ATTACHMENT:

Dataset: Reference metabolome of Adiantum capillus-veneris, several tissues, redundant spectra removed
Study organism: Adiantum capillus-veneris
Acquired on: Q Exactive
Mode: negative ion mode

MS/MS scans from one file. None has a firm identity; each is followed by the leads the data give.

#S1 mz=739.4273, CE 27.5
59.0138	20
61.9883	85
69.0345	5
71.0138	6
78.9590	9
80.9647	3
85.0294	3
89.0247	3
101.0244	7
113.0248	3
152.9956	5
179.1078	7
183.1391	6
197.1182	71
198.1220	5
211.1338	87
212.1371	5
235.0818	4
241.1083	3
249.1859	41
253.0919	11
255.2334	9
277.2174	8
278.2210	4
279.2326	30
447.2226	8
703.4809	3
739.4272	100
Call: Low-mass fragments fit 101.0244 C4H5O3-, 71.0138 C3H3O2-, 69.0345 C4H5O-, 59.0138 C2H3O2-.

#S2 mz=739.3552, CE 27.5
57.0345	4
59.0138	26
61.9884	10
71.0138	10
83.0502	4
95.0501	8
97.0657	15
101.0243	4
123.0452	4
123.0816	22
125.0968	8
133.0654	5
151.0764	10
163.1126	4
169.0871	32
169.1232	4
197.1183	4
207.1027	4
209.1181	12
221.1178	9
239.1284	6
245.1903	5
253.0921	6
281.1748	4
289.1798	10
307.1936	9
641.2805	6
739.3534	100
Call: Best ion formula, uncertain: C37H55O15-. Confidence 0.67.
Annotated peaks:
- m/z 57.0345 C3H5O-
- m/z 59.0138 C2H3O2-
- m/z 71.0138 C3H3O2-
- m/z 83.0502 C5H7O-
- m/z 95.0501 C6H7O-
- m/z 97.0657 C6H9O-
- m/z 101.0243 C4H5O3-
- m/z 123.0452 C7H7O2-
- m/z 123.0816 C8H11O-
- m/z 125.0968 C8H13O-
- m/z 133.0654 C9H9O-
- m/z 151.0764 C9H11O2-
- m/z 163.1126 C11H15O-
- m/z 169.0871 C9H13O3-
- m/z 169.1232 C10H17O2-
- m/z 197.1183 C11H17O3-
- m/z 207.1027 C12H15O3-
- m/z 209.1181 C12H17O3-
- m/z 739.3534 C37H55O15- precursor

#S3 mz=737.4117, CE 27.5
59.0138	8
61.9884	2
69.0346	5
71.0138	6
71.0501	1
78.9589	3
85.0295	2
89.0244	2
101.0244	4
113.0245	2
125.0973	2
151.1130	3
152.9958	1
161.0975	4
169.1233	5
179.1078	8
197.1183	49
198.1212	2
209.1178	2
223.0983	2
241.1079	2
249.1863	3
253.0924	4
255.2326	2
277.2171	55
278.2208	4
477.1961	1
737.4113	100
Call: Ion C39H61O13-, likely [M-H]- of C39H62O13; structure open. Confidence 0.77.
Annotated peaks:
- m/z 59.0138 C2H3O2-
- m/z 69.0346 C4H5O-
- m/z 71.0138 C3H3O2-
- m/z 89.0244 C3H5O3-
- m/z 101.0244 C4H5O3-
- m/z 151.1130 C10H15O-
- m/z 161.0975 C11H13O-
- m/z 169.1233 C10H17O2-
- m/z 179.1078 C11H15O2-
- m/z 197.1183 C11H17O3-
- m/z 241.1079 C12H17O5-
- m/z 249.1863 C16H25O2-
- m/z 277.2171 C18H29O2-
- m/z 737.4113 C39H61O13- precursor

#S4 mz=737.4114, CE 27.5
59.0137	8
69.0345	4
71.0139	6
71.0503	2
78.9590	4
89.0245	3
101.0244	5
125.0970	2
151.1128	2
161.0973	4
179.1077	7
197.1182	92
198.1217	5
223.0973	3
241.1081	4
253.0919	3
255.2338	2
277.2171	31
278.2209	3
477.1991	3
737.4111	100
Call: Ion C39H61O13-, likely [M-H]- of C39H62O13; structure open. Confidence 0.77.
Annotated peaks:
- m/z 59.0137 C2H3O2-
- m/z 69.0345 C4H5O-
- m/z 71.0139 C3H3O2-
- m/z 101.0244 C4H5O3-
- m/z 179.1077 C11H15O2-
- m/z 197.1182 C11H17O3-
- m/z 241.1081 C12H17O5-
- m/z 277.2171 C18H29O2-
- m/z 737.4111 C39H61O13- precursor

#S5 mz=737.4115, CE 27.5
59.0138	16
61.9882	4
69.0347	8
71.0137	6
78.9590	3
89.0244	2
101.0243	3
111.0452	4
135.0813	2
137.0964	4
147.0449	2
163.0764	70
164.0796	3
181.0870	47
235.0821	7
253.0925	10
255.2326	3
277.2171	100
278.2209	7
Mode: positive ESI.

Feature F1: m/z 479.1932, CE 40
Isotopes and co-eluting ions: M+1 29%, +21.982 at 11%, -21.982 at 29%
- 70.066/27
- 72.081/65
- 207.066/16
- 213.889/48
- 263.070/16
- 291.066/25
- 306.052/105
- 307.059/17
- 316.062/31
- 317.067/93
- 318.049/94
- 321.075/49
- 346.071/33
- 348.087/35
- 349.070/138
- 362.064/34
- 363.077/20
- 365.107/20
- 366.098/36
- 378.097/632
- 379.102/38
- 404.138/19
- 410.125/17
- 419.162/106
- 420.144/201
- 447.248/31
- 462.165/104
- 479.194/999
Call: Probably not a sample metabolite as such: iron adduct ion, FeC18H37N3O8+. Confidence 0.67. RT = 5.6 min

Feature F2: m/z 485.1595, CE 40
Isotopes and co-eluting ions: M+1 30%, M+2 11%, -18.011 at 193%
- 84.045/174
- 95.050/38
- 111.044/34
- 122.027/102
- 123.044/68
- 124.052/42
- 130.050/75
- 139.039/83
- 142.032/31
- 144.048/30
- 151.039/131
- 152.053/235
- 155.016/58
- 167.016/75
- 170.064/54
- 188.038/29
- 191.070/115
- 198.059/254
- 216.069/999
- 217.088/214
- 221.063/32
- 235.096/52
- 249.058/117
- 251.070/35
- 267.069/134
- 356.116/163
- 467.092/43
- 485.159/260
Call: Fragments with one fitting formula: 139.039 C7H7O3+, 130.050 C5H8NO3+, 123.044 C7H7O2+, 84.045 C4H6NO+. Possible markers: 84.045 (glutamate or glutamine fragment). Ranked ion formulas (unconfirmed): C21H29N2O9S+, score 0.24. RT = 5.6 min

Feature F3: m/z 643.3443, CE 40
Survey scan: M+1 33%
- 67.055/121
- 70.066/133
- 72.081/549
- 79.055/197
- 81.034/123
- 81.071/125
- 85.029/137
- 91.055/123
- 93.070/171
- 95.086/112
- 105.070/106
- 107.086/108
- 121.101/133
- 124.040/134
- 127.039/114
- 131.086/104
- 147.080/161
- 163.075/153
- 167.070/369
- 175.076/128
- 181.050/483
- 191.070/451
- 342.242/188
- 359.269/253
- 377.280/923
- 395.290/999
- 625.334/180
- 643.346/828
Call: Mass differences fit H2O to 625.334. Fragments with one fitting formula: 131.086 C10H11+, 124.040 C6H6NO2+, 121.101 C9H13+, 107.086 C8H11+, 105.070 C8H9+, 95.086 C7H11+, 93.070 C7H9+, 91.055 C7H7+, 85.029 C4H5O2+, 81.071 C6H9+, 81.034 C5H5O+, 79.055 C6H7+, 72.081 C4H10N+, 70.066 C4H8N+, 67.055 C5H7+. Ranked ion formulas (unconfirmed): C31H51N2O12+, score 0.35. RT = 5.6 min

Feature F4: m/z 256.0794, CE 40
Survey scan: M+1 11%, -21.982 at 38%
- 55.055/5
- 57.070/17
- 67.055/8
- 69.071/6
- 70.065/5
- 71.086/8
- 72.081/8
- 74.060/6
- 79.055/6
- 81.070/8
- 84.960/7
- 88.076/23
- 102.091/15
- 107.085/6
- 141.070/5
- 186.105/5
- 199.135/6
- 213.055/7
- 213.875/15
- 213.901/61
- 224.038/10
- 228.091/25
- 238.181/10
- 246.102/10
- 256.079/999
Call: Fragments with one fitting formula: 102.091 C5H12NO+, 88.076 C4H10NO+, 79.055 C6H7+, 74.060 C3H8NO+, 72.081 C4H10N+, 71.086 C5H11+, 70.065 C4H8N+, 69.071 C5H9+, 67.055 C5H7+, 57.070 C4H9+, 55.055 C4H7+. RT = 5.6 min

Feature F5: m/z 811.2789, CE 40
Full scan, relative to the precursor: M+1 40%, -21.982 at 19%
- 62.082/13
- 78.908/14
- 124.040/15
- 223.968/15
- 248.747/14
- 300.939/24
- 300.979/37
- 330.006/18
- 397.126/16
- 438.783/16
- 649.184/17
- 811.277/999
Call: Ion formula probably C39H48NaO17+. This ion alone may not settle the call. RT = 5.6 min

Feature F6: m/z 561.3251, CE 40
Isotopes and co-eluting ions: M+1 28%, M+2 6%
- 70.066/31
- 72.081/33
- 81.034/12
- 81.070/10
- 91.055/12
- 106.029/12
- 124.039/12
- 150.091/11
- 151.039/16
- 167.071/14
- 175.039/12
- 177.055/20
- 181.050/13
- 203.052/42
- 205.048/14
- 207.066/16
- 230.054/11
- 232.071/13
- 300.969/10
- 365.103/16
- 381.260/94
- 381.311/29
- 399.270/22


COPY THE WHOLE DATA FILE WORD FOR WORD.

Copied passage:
Dataset: Reference metabolome of Adiantum capillus-veneris, several tissues, redundant spectra removed
Study organism: Adiantum capillus-veneris
Acquired on: Q Exactive
Mode: negative ion mode

MS/MS scans from one file. None has a firm identity; each is followed by the leads the data give.

#S1 mz=739.4273, CE 27.5
59.0138	20
61.9883	85
69.0345	5
71.0138	6
78.9590	9
80.9647	3
85.0294	3
89.0247	3
101.0244	7
113.0248	3
152.9956	5
179.1078	7
183.1391	6
197.1182	71
198.1220	5
211.1338	87
212.1371	5
235.0818	4
241.1083	3
249.1859	41
253.0919	11
255.2334	9
277.2174	8
278.2210	4
279.2326	30
447.2226	8
703.4809	3
739.4272	100
Call: Low-mass fragments fit 101.0244 C4H5O3-, 71.0138 C3H3O2-, 69.0345 C4H5O-, 59.0138 C2H3O2-.

#S2 mz=739.3552, CE 27.5
57.0345	4
59.0138	26
61.9884	10
71.0138	10
83.0502	4
95.0501	8
97.0657	15
101.0243	4
123.0452	4
123.0816	22
125.0968	8
133.0654	5
151.0764	10
163.1126	4
169.0871	32
169.1232	4
197.1183	4
207.1027	4
209.1181	12
221.1178	9
239.1284	6
245.1903	5
253.0921	6
281.1748	4
289.1798	10
307.1936	9
641.2805	6
739.3534	100
Call: Best ion formula, uncertain: C37H55O15-. Confidence 0.67.
Annotated peaks:
- m/z 57.0345 C3H5O-
- m/z 59.0138 C2H3O2-
- m/z 71.0138 C3H3O2-
- m/z 83.0502 C5H7O-
- m/z 95.0501 C6H7O-
- m/z 97.0657 C6H9O-
- m/z 101.0243 C4H5O3-
- m/z 123.0452 C7H7O2-
- m/z 123.0816 C8H11O-
- m/z 125.0968 C8H13O-
- m/z 133.0654 C9H9O-
- m/z 151.0764 C9H11O2-
- m/z 163.1126 C11H15O-
- m/z 169.0871 C9H13O3-
- m/z 169.1232 C10H17O2-
- m/z 197.1183 C11H17O3-
- m/z 207.1027 C12H15O3-
- m/z 209.1181 C12H17O3-
- m/z 739.3534 C37H55O15- precursor

#S3 mz=737.4117, CE 27.5
59.0138	8
61.9884	2
69.0346	5
71.0138	6
71.0501	1
78.9589	3
85.0295	2
89.0244	2
101.0244	4
113.0245	2
125.0973	2
151.1130	3
152.9958	1
161.0975	4
169.1233	5
179.1078	8
197.1183	49
198.1212	2
209.1178	2
223.0983	2
241.1079	2
249.1863	3
253.0924	4
255.2326	2
277.2171	55
278.2208	4
477.1961	1
737.4113	100
Call: Ion C39H61O13-, likely [M-H]- of C39H62O13; structure open. Confidence 0.77.
Annotated peaks:
- m/z 59.0138 C2H3O2-
- m/z 69.0346 C4H5O-
- m/z 71.0138 C3H3O2-
- m/z 89.0244 C3H5O3-
- m/z 101.0244 C4H5O3-
- m/z 151.1130 C10H15O-
- m/z 161.0975 C11H13O-
- m/z 169.1233 C10H17O2-
- m/z 179.1078 C11H15O2-
- m/z 197.1183 C11H17O3-
- m/z 241.1079 C12H17O5-
- m/z 249.1863 C16H25O2-
- m/z 277.2171 C18H29O2-
- m/z 737.4113 C39H61O13- precursor

#S4 mz=737.4114, CE 27.5
59.0137	8
69.0345	4
71.0139	6
71.0503	2
78.9590	4
89.0245	3
101.0244	5
125.0970	2
151.1128	2
161.0973	4
179.1077	7
197.1182	92
198.1217	5
223.0973	3
241.1081	4
253.0919	3
255.2338	2
277.2171	31
278.2209	3
477.1991	3
737.4111	100
Call: Ion C39H61O13-, likely [M-H]- of C39H62O13; structure open. Confidence 0.77.
Annotated peaks:
- m/z 59.0137 C2H3O2-
- m/z 69.0345 C4H5O-
- m/z 71.0139 C3H3O2-
- m/z 101.0244 C4H5O3-
- m/z 179.1077 C11H15O2-
- m/z 197.1182 C11H17O3-
- m/z 241.1081 C12H17O5-
- m/z 277.2171 C18H29O2-
- m/z 737.4111 C39H61O13- precursor

#S5 mz=737.4115, CE 27.5
59.0138	16
61.9882	4
69.0347	8
71.0137	6
78.9590	3
89.0244	2
101.0243	3
111.0452	4
135.0813	2
137.0964	4
147.0449	2
163.0764	70
164.0796	3
181.0870	47
235.0821	7
253.0925	10
255.2326	3
277.2171	100
278.2209	7
Mode: positive ESI.

Feature F1: m/z 479.1932, CE 40
Isotopes and co-eluting ions: M+1 29%, +21.982 at 11%, -21.982 at 29%
- 70.066/27
- 72.081/65
- 207.066/16
- 213.889/48
- 263.070/16
- 291.066/25
- 306.052/105
- 307.059/17
- 316.062/31
- 317.067/93
- 318.049/94
- 321.075/49
- 346.071/33
- 348.087/35
- 349.070/138
- 362.064/34
- 363.077/20
- 365.107/20
- 366.098/36
- 378.097/632
- 379.102/38
- 404.138/19
- 410.125/17
- 419.162/106
- 420.144/201
- 447.248/31
- 462.165/104
- 479.194/999
Call: Probably not a sample metabolite as such: iron adduct ion, FeC18H37N3O8+. Confidence 0.67. RT = 5.6 min

Feature F2: m/z 485.1595, CE 40
Isotopes and co-eluting ions: M+1 30%, M+2 11%, -18.011 at 193%
- 84.045/174
- 95.050/38
- 111.044/34
- 122.027/102
- 123.044/68
- 124.052/42
- 130.050/75
- 139.039/83
- 142.032/31
- 144.048/30
- 151.039/131
- 152.053/235
- 155.016/58
- 167.016/75
- 170.064/54
- 188.038/29
- 191.070/115
- 198.059/254
- 216.069/999
- 217.088/214
- 221.063/32
- 235.096/52
- 249.058/117
- 251.070/35
- 267.069/134
- 356.116/163
- 467.092/43
- 485.159/260
Call: Fragments with one fitting formula: 139.039 C7H7O3+, 130.050 C5H8NO3+, 123.044 C7H7O2+, 84.045 C4H6NO+. Possible markers: 84.045 (glutamate or glutamine fragment). Ranked ion formulas (unconfirmed): C21H29N2O9S+, score 0.24. RT = 5.6 min

Feature F3: m/z 643.3443, CE 40
Survey scan: M+1 33%
- 67.055/121
- 70.066/133
- 72.081/549
- 79.055/197
- 81.034/123
- 81.071/125
- 85.029/137
- 91.055/123
- 93.070/171
- 95.086/112
- 105.070/106
- 107.086/108
- 121.101/133
- 124.040/134
- 127.039/114
- 131.086/104
- 147.080/161
- 163.075/153
- 167.070/369
- 175.076/128
- 181.050/483
- 191.070/451
- 342.242/188
- 359.269/253
- 377.280/923
- 395.290/999
- 625.334/180
- 643.346/828
Call: Mass differences fit H2O to 625.334. Fragments with one fitting formula: 131.086 C10H11+, 124.040 C6H6NO2+, 121.101 C9H13+, 107.086 C8H11+, 105.070 C8H9+, 95.086 C7H11+, 93.070 C7H9+, 91.055 C7H7+, 85.029 C4H5O2+, 81.071 C6H9+, 81.034 C5H5O+, 79.055 C6H7+, 72.081 C4H10N+, 70.066 C4H8N+, 67.055 C5H7+. Ranked ion formulas (unconfirmed): C31H51N2O12+, score 0.35. RT = 5.6 min

Feature F4: m/z 256.0794, CE 40
Survey scan: M+1 11%, -21.982 at 38%
- 55.055/5
- 57.070/17
- 67.055/8
- 69.071/6
- 70.065/5
- 71.086/8
- 72.081/8
- 74.060/6
- 79.055/6
- 81.070/8
- 84.960/7
- 88.076/23
- 102.091/15
- 107.085/6
- 141.070/5
- 186.105/5
- 199.135/6
- 213.055/7
- 213.875/15
- 213.901/61
- 224.038/10
- 228.091/25
- 238.181/10
- 246.102/10
- 256.079/999
Call: Fragments with one fitting formula: 102.091 C5H12NO+, 88.076 C4H10NO+, 79.055 C6H7+, 74.060 C3H8NO+, 72.081 C4H10N+, 71.086 C5H11+, 70.065 C4H8N+, 69.071 C5H9+, 67.055 C5H7+, 57.070 C4H9+, 55.055 C4H7+. RT = 5.6 min

Feature F5: m/z 811.2789, CE 40
Full scan, relative to the precursor: M+1 40%, -21.982 at 19%
- 62.082/13
- 78.908/14
- 124.040/15
- 223.968/15
- 248.747/14
- 300.939/24
- 300.979/37
- 330.006/18
- 397.126/16
- 438.783/16
- 649.184/17
- 811.277/999
Call: Ion formula probably C39H48NaO17+. This ion alone may not settle the call. RT = 5.6 min

Feature F6: m/z 561.3251, CE 40
Isotopes and co-eluting ions: M+1 28%, M+2 6%
- 70.066/31
- 72.081/33
- 81.034/12
- 81.070/10
- 91.055/12
- 106.029/12
- 124.039/12
- 150.091/11
- 151.039/16
- 167.071/14
- 175.039/12
- 177.055/20
- 181.050/13
- 203.052/42
- 205.048/14
- 207.066/16
- 230.054/11
- 232.071/13
- 300.969/10
- 365.103/16
- 381.260/94
- 381.311/29
- 399.270/22